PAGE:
Common sense about qualities and senses

Philosophical Studies 138 (3):299 - 316 (2008)
There has been some recent optimism that addressing the question of how we distinguish sensory modalities will help us consider whether there are limits on a scientific understanding of perceptual states. For example, Block has suggested that the way we distinguish sensory modalities indicates that perceptual states have qualia which at least resist scientific characterization. At another extreme, Keeley argues that our common-sense way of distinguishing the senses in terms of qualitative properties is misguided, and offers a scientific eliminativism about common-sense modalities which avoids appeal to qualitative properties altogether. I’ll argue contrary to Keeley that qualitative properties are necessary for distinguishing senses, and contrary to Block that our common-sense distinction doesn’t indicate that perceptual states have qualia. A non-qualitative characterization of perceptual states isn’t needed to avoid the potential limit on scientific understanding imposed by qualia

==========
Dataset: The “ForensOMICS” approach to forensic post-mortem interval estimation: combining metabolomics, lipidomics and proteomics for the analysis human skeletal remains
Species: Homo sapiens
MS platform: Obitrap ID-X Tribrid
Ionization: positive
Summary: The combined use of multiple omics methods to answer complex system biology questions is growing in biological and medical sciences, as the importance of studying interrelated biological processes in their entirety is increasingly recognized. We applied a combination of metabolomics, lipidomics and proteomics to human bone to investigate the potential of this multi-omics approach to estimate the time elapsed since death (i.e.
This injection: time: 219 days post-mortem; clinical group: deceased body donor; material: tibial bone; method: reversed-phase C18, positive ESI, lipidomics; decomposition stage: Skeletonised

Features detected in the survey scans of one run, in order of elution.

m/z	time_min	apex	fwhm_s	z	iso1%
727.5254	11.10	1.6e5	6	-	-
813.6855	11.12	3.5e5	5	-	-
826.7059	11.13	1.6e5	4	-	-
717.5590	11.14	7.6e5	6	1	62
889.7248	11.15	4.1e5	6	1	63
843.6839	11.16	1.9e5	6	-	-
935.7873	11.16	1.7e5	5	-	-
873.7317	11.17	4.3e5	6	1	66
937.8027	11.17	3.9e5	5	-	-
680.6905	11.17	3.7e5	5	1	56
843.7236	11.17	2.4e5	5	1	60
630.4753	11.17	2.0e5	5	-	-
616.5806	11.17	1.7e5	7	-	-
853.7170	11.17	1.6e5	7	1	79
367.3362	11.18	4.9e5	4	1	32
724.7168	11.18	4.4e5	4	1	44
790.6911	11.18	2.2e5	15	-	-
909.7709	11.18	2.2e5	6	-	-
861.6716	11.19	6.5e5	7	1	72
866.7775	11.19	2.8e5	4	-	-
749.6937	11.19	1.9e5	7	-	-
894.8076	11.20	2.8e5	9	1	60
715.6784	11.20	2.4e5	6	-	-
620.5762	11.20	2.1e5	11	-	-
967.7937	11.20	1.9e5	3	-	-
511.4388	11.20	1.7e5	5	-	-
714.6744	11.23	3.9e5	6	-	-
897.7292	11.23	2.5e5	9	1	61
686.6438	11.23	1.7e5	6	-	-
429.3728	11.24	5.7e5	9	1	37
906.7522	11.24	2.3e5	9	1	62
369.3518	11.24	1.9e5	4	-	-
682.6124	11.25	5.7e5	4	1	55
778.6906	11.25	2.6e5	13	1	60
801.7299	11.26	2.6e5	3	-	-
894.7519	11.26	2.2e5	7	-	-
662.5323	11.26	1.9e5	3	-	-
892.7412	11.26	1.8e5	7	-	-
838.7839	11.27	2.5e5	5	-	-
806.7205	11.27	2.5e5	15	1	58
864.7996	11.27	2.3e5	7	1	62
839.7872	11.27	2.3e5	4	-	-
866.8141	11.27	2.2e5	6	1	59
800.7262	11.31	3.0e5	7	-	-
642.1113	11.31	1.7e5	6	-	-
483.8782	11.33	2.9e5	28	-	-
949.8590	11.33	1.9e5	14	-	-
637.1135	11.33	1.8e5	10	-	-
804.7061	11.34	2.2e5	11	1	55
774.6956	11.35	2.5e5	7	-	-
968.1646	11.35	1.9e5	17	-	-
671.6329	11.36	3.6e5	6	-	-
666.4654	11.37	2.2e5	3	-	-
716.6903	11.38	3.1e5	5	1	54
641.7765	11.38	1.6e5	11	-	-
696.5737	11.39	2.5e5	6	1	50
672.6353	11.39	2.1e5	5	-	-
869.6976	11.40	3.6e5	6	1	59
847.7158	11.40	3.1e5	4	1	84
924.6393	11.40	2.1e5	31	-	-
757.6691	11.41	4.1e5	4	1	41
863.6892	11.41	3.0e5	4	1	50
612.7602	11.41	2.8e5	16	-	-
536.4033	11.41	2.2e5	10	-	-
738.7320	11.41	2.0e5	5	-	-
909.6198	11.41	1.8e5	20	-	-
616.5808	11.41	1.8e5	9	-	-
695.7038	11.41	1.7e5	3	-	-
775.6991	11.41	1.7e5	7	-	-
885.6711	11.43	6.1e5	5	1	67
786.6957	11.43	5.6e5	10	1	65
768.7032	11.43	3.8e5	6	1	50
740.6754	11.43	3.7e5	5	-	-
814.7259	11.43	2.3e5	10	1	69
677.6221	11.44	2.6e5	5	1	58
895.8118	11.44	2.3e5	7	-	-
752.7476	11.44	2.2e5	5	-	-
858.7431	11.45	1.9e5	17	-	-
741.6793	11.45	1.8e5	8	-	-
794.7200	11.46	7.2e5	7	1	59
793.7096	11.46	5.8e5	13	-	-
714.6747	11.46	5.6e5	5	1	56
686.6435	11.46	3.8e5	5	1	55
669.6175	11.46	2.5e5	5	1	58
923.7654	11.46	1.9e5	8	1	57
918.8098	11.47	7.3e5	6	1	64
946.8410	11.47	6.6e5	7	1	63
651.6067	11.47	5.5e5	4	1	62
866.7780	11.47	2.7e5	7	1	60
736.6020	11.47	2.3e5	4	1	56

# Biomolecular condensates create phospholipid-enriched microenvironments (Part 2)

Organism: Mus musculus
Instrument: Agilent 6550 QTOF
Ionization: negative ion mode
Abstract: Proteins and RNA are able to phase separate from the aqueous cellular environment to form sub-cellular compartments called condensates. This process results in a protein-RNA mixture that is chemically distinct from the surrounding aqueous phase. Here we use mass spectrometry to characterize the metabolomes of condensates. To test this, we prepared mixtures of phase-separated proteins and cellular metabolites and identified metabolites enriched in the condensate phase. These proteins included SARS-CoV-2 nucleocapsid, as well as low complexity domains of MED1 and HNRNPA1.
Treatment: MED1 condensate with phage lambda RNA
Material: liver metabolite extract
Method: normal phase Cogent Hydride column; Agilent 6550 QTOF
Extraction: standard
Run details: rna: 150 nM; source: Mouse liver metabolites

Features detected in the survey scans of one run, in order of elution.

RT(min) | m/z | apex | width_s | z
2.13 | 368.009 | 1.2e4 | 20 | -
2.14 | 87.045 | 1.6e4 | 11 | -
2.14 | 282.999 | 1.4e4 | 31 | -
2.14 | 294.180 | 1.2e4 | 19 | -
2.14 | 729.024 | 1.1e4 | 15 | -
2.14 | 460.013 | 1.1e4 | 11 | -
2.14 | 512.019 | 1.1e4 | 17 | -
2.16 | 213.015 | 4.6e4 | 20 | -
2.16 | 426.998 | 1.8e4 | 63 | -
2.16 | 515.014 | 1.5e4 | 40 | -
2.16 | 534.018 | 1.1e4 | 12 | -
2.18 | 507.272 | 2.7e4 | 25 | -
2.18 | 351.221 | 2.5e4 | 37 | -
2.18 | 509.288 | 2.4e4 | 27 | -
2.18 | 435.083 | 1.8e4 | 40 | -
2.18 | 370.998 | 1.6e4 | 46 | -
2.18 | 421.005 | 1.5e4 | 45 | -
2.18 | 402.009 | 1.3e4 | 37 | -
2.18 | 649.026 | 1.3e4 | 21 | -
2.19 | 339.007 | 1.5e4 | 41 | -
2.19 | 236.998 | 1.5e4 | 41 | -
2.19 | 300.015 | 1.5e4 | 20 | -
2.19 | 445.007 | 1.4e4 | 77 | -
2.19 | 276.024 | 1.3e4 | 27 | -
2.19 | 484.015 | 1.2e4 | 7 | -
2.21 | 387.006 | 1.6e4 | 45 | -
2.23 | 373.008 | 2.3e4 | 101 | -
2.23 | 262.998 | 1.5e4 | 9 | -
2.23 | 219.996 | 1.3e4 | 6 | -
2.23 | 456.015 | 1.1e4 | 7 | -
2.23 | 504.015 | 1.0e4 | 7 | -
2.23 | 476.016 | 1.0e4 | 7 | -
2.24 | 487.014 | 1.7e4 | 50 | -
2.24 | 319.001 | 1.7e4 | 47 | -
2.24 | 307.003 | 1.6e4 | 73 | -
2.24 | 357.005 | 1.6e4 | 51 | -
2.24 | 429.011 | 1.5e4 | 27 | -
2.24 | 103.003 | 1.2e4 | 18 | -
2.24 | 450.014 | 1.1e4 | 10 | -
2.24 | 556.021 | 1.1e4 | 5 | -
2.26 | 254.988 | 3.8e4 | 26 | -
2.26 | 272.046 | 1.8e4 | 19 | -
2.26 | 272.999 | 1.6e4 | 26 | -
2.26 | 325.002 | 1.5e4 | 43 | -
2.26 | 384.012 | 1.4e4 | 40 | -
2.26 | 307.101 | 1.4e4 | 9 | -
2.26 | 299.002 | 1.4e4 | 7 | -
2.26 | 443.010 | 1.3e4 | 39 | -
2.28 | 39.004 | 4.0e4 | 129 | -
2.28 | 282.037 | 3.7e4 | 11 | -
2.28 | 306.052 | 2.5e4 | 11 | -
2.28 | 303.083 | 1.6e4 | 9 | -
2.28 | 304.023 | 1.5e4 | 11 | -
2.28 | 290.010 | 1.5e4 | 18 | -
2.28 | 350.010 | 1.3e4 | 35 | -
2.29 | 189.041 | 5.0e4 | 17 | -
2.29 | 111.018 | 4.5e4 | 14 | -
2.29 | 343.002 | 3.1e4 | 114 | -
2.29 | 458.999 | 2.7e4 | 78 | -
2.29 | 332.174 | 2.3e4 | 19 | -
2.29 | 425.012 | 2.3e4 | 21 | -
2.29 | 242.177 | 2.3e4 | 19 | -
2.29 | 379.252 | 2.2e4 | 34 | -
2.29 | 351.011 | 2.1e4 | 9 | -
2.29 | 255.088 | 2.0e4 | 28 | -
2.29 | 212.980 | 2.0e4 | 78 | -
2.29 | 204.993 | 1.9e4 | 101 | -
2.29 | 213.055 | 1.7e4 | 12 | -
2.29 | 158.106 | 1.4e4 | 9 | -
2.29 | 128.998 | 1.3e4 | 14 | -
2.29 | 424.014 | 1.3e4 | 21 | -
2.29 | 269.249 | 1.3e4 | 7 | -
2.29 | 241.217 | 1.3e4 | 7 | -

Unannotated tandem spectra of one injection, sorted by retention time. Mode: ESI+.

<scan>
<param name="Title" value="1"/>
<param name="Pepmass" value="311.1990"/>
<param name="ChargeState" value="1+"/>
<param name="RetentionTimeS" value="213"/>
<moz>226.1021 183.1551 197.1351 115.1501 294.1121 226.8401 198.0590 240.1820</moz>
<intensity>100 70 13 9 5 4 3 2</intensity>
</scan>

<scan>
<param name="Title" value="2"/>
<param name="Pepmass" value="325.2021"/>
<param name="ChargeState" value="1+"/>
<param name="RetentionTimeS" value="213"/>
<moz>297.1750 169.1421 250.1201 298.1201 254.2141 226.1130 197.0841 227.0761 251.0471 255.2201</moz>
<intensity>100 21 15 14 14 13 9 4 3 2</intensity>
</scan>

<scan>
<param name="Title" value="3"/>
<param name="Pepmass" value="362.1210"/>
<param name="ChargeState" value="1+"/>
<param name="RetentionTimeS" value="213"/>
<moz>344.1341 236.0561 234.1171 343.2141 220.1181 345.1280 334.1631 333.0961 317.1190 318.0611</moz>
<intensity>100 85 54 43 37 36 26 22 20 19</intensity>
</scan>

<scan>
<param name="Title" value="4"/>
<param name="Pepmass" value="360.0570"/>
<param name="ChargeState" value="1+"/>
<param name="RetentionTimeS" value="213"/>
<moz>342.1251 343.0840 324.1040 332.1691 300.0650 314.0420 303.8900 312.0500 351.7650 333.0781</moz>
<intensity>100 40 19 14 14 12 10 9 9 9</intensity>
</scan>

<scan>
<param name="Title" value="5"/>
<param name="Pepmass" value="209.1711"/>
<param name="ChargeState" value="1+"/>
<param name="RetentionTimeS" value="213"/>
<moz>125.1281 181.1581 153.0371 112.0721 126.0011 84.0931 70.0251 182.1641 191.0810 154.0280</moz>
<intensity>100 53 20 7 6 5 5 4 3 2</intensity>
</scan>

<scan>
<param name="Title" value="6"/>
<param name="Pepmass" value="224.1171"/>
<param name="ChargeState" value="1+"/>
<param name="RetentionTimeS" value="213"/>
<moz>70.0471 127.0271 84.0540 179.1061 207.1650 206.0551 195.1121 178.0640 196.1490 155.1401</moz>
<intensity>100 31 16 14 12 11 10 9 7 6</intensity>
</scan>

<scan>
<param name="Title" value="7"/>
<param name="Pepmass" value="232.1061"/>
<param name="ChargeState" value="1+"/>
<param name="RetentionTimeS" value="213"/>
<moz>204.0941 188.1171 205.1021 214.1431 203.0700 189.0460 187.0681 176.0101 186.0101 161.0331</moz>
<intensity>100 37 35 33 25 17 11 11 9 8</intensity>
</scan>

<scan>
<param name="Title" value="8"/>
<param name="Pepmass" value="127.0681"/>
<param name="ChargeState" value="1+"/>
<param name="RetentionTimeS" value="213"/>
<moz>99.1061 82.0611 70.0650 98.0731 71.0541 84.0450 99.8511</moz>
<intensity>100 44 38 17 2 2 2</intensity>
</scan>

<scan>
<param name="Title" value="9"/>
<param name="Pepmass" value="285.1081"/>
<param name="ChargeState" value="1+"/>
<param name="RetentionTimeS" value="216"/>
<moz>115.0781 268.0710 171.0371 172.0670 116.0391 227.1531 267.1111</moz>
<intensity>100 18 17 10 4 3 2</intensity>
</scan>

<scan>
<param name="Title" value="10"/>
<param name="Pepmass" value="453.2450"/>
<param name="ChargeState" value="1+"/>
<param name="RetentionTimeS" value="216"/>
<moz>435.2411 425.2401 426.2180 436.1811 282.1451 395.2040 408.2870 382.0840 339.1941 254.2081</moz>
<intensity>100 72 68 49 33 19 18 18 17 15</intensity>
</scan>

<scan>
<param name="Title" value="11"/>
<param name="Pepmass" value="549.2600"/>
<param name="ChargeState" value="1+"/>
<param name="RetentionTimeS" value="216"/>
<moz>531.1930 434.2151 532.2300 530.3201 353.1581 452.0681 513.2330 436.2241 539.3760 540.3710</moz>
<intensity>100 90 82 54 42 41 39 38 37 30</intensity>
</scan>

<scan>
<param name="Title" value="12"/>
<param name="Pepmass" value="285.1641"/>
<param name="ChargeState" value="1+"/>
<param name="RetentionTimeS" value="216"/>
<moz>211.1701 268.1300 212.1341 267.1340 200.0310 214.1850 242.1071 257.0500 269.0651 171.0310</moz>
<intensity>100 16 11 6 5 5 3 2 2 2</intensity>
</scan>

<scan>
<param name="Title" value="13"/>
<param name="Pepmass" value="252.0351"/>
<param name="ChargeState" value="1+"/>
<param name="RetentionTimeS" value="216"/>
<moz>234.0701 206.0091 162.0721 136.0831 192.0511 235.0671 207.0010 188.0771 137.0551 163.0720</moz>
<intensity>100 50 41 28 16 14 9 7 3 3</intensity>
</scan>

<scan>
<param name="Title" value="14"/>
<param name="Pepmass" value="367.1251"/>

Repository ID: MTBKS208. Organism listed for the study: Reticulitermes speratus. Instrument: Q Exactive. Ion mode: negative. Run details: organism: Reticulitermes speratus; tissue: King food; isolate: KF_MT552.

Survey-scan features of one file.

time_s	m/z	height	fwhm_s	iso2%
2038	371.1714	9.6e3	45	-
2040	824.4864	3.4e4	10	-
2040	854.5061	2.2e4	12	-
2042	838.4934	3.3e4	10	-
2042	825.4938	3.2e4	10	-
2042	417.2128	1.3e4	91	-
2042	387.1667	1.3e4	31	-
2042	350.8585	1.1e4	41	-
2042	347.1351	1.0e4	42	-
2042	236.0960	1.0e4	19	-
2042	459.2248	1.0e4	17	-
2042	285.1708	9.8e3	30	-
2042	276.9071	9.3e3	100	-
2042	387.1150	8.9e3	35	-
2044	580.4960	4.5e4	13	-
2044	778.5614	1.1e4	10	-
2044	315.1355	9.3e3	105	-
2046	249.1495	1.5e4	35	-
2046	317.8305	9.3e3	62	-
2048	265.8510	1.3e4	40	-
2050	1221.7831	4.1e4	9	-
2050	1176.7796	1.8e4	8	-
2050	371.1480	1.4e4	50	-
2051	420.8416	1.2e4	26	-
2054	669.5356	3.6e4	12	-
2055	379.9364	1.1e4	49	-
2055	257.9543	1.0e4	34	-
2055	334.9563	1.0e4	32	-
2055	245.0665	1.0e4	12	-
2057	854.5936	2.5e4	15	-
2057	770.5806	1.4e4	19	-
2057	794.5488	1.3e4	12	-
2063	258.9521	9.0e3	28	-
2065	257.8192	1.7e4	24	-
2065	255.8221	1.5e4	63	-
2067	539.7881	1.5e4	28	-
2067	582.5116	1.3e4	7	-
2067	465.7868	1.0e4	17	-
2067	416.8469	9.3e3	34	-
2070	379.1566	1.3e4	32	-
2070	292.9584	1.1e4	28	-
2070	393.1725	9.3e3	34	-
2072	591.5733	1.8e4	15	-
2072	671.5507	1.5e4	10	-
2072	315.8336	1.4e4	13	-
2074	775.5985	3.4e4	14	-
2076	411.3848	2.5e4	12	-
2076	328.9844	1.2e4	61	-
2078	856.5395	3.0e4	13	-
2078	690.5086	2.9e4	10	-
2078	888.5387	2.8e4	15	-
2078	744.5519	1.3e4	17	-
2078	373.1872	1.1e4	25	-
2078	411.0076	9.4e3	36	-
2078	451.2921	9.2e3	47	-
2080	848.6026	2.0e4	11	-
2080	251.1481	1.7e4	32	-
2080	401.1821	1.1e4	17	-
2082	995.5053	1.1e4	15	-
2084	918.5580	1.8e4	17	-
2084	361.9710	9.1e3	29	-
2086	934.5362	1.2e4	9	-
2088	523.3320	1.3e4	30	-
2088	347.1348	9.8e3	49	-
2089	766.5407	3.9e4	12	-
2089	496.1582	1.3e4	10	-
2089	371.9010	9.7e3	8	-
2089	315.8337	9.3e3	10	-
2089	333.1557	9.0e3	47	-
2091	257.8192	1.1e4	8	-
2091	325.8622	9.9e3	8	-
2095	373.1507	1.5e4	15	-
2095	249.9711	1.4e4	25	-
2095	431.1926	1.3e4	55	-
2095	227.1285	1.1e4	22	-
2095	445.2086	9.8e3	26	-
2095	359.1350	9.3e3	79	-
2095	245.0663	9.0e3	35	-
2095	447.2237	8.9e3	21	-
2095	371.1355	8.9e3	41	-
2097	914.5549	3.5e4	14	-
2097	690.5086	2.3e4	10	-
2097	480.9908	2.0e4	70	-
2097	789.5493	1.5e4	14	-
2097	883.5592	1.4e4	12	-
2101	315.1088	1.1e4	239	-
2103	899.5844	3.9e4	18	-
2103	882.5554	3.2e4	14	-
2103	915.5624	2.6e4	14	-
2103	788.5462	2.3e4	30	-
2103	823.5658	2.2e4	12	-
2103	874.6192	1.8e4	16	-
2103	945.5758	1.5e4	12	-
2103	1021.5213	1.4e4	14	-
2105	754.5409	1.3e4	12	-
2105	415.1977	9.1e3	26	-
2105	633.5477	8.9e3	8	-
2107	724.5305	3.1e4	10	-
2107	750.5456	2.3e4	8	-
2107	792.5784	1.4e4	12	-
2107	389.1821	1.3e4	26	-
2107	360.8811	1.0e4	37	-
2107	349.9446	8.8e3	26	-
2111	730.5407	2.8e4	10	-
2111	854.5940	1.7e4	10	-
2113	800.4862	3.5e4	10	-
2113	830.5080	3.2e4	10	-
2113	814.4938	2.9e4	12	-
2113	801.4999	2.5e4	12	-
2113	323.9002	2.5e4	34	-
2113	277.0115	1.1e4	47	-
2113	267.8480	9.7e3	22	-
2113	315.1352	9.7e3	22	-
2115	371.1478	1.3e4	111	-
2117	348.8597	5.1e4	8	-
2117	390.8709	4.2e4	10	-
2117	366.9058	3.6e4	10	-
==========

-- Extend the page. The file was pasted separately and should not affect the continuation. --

Keywords Senses  Modalities  Qualia  Perception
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References found in this work BETA
Ned Block (1995). On a Confusion About a Function of Consciousness. Brain and Behavioral Sciences 18 (2):227-–247.
Mark Johnston (1992). How to Speak of the Colors. Philosophical Studies 68 (3):221-263.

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